Fatal familial insomnia (FFI) is a subacute dementing illness originally described in 1986. The phenotypic characteristics of this disease include progressive untreatable insomnia, dysautonomia, endocrine and motor disorders, preferential hypometabolism in the thalamus as determined by PET scanning, and selective thalamic atrophy. These characteristics readily distinguish FFI from other previously described neurodegenerative conditions. Recently, FFI was shown to be linked to a mutation in the prion protein gene (PRNP) at codon 178, which results in the substitution of asparagine for aspartic acid. As such, FFI represents the most recent addition to the growing family of prion protein-related diseases. The mutation that results in FFI had previously been linked to a subtype of familial Creutzfeld-Jakob disease (178Asn CJD). The genotypic basis for the difference between FFI and 178AsnCJD lies in a polymorphism at codon 129 of the mutant prion protein gene: 129Met 178Asn results in FFI, 129Val 178Asn in CJD. The finding that the combination of a polymorphism and a single pathogenic mutation result in two distinct conditions represents a singnificant advance in our understanding of phenotypic variability.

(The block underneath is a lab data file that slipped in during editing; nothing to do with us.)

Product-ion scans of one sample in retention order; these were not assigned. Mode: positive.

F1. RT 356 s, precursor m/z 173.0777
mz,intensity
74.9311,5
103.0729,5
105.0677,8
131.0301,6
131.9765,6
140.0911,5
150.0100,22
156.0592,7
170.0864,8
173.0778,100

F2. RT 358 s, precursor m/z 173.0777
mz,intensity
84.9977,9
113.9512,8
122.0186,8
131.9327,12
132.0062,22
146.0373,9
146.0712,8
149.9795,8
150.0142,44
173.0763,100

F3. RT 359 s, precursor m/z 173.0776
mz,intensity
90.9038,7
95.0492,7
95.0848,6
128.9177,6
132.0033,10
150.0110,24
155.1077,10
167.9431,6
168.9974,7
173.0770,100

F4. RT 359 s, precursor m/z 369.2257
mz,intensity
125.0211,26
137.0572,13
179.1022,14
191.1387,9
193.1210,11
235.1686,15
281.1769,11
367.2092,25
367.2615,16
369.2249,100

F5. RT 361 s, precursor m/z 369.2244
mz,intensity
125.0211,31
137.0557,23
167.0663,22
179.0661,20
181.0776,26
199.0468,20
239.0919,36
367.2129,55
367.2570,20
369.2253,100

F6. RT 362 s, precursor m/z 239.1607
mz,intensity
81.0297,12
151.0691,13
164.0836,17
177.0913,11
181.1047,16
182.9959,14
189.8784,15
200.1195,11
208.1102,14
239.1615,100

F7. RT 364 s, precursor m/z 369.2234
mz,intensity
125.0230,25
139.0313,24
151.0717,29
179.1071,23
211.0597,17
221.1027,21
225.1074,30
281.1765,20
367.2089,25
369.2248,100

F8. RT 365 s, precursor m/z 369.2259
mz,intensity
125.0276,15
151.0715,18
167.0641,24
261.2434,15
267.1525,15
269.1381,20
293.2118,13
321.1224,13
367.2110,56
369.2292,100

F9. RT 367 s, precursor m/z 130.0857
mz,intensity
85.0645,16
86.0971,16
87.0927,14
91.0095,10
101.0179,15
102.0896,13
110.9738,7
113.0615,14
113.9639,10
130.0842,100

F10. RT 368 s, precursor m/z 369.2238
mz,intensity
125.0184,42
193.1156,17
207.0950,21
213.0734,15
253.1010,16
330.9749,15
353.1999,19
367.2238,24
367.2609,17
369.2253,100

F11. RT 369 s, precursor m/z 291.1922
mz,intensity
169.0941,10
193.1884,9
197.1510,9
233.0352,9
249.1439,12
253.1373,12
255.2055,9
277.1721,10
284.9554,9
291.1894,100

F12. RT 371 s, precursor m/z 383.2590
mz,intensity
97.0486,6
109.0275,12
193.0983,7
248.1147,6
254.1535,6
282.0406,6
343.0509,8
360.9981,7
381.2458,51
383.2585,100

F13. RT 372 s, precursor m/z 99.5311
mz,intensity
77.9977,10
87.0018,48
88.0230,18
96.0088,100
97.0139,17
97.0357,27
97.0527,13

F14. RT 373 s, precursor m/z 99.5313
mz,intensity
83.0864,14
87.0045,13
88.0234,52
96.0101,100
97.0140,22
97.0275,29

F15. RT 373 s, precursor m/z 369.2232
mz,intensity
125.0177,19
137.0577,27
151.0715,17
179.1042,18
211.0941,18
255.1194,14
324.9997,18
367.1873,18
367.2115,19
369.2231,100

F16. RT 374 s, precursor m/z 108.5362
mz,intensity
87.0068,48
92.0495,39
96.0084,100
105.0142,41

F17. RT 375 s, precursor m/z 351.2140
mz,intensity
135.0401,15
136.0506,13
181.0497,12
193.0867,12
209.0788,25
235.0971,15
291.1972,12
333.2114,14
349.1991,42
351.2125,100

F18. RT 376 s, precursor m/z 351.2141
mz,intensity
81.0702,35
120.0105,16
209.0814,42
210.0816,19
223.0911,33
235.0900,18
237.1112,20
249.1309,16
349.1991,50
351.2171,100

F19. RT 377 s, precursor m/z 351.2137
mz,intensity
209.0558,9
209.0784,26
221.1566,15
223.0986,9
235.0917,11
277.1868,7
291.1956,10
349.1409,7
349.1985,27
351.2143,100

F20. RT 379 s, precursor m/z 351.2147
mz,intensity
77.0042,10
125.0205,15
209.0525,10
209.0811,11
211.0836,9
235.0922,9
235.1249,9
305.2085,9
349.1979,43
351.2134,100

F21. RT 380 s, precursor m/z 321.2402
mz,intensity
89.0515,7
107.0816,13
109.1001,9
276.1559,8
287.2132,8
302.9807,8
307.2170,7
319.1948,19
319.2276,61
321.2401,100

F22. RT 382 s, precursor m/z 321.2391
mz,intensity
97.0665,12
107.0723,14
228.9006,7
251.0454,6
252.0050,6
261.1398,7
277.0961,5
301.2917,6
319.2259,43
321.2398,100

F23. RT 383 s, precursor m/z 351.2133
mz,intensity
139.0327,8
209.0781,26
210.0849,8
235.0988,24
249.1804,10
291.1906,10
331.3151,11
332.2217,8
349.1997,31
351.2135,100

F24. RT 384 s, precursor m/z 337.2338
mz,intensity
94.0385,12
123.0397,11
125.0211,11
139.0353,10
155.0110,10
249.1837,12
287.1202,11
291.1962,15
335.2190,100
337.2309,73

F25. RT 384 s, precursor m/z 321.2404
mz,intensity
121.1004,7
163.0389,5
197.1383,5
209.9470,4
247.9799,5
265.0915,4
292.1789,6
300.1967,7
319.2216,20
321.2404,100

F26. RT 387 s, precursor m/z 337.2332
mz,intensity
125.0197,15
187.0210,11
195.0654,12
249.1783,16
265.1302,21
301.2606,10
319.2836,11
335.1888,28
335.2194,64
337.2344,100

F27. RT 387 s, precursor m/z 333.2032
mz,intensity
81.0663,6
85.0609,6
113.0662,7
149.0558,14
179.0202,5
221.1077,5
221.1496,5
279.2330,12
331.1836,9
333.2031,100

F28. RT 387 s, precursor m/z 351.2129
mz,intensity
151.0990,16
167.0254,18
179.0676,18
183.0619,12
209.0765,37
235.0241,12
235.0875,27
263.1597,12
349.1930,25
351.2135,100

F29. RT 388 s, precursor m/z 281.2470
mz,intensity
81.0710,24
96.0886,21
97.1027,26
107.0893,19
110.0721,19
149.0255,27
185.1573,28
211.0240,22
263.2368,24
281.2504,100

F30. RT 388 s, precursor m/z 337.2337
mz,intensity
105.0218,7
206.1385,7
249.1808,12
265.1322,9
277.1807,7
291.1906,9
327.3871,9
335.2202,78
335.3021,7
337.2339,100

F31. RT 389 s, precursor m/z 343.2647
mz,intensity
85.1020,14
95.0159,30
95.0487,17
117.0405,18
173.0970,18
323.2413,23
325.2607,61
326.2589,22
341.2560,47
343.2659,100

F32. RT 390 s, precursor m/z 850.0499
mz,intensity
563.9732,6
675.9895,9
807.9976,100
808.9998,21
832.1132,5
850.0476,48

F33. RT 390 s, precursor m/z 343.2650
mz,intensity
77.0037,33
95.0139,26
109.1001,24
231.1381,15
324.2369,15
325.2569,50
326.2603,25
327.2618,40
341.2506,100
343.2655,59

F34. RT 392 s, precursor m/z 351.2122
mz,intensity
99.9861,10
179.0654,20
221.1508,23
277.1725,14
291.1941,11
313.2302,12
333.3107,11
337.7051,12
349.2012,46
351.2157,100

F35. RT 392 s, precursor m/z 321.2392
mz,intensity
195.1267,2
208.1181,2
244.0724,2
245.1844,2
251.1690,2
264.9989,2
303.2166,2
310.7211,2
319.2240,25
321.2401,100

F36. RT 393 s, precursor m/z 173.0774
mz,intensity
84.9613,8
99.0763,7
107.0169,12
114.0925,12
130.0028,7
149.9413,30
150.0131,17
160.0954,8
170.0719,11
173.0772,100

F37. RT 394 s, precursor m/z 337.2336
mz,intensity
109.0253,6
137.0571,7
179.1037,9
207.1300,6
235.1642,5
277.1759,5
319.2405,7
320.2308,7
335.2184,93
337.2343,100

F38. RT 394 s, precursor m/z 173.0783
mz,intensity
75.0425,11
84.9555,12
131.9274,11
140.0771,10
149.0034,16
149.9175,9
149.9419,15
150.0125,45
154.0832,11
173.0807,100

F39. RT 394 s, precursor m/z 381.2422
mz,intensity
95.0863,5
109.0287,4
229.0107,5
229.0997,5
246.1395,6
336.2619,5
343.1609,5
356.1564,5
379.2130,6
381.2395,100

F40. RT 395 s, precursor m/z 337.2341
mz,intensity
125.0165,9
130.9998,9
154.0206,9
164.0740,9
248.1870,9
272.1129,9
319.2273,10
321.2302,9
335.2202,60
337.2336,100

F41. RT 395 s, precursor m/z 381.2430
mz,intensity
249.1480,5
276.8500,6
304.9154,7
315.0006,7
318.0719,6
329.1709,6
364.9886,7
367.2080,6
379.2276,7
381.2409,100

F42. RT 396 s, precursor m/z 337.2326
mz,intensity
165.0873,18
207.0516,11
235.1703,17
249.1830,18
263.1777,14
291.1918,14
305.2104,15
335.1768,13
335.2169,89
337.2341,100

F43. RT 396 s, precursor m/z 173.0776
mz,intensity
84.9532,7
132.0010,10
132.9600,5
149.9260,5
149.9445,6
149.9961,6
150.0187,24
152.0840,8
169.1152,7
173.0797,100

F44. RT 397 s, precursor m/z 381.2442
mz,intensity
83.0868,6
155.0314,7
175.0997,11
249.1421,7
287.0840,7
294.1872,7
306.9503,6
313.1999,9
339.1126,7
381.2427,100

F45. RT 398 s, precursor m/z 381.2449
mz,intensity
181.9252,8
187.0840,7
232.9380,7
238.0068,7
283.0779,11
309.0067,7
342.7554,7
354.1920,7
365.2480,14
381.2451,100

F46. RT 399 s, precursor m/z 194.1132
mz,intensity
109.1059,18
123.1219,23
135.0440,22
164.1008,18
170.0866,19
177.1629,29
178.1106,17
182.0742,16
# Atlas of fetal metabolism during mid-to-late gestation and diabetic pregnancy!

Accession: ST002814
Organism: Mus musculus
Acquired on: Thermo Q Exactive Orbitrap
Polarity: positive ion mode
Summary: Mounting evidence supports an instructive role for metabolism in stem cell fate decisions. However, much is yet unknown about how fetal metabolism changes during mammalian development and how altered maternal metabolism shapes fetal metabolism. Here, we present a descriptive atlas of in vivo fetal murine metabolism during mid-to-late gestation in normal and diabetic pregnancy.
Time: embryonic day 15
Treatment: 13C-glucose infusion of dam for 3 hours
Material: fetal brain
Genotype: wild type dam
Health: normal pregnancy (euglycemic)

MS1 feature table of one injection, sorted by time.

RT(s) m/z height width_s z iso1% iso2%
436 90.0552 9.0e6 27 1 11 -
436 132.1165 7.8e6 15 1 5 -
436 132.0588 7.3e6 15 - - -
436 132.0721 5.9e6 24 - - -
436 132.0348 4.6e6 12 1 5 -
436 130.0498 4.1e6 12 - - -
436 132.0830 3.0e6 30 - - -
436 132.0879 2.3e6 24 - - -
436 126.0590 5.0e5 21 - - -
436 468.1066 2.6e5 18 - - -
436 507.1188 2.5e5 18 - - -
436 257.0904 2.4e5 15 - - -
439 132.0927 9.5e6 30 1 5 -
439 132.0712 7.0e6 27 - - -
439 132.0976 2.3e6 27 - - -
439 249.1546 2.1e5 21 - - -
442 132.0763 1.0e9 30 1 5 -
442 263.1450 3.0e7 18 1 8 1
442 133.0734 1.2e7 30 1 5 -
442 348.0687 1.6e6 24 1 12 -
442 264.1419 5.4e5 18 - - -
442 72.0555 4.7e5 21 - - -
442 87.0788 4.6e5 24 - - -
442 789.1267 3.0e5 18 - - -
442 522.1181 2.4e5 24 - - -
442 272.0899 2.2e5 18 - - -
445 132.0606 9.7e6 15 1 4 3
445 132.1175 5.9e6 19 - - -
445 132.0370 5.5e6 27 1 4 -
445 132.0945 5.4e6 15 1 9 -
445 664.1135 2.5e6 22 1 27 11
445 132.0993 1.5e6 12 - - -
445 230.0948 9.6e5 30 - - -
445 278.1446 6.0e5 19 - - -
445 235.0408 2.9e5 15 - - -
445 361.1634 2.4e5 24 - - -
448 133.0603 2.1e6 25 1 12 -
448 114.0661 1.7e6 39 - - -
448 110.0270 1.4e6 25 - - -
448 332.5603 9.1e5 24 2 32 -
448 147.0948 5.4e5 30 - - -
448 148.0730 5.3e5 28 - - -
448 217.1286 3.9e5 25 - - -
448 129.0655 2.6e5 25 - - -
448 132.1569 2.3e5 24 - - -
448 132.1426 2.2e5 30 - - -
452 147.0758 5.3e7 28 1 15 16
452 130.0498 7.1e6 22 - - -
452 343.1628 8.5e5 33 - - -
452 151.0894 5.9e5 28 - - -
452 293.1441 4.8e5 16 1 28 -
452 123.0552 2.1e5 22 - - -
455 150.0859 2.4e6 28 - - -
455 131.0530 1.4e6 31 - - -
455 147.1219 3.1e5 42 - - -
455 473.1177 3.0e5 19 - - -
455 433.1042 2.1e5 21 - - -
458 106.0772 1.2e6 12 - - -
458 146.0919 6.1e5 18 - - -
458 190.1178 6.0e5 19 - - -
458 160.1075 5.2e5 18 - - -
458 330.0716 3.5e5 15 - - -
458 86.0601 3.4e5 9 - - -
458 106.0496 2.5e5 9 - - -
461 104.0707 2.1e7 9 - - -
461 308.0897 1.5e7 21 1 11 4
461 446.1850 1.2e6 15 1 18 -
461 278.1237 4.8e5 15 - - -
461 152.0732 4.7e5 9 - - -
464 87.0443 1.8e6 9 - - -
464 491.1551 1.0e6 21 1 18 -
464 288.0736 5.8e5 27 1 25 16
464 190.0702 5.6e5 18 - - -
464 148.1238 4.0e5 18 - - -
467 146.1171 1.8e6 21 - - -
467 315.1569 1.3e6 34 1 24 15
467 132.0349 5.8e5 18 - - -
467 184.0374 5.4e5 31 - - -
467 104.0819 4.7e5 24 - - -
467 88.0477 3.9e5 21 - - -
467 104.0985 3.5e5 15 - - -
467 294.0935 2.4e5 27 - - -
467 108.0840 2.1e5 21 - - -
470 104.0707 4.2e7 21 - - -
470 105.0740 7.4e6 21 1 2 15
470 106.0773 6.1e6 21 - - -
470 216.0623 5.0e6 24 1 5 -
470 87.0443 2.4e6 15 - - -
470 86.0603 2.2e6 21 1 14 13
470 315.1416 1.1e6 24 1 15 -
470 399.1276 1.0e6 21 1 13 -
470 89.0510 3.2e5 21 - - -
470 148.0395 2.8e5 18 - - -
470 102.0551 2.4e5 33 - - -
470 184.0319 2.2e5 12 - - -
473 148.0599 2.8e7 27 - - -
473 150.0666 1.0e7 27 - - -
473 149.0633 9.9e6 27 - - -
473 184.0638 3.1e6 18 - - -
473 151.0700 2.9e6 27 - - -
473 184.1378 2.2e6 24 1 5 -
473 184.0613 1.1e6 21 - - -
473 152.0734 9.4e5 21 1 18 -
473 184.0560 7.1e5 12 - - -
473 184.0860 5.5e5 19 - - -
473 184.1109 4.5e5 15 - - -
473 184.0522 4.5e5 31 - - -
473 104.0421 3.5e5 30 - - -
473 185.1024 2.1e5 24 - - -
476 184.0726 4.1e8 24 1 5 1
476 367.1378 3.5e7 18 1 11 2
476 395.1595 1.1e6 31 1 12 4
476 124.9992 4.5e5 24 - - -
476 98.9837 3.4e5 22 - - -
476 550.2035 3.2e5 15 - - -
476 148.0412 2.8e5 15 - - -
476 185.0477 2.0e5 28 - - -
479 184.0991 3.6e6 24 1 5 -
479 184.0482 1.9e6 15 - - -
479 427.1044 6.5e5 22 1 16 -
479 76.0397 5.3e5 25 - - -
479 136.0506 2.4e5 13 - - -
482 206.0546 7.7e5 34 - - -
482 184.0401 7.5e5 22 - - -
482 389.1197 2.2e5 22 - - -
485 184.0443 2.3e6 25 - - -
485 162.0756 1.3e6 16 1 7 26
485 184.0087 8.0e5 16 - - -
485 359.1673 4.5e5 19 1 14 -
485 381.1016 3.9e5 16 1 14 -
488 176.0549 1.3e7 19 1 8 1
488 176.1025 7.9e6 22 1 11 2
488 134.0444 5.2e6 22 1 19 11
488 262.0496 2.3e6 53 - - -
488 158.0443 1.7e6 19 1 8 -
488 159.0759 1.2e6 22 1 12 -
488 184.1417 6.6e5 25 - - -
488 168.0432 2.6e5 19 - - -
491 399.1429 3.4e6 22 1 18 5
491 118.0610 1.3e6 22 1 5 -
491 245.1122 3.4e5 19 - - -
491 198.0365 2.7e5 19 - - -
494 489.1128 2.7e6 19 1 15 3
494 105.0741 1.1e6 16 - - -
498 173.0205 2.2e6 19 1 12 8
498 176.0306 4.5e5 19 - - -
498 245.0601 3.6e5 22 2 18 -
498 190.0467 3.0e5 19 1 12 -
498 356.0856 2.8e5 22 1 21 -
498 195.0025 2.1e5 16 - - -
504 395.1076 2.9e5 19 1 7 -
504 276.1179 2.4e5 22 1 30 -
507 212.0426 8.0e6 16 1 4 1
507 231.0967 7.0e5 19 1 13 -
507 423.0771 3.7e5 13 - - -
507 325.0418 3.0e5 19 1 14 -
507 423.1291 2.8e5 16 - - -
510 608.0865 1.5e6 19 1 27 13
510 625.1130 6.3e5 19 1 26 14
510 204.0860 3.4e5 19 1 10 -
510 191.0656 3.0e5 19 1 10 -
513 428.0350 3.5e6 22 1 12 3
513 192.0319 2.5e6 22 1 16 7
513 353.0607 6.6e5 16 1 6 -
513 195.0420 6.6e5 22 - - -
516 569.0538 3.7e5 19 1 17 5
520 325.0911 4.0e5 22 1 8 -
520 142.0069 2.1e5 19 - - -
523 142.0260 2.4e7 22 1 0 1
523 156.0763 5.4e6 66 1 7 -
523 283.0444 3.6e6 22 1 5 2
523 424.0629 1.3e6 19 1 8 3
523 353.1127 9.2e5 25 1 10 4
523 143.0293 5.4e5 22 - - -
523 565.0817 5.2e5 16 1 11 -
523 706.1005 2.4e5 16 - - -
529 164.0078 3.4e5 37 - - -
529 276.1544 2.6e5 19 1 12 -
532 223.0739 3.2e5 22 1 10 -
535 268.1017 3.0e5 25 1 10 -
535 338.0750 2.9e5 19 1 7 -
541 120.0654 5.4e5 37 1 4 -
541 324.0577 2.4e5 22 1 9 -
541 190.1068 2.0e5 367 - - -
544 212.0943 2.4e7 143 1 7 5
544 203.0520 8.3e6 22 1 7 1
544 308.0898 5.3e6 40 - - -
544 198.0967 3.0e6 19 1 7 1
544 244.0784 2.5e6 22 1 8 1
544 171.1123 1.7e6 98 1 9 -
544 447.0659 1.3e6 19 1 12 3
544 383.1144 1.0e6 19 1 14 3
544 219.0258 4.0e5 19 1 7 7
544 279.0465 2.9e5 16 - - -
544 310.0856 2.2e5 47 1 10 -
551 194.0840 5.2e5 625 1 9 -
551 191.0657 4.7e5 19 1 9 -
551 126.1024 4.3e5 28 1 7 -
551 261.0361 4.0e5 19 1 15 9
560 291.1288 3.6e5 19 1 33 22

- Creutzfeldt-Jakob disease
- Fatal familial insomnia
ASJC Scopus subject areas
- Cellular and Molecular Neuroscience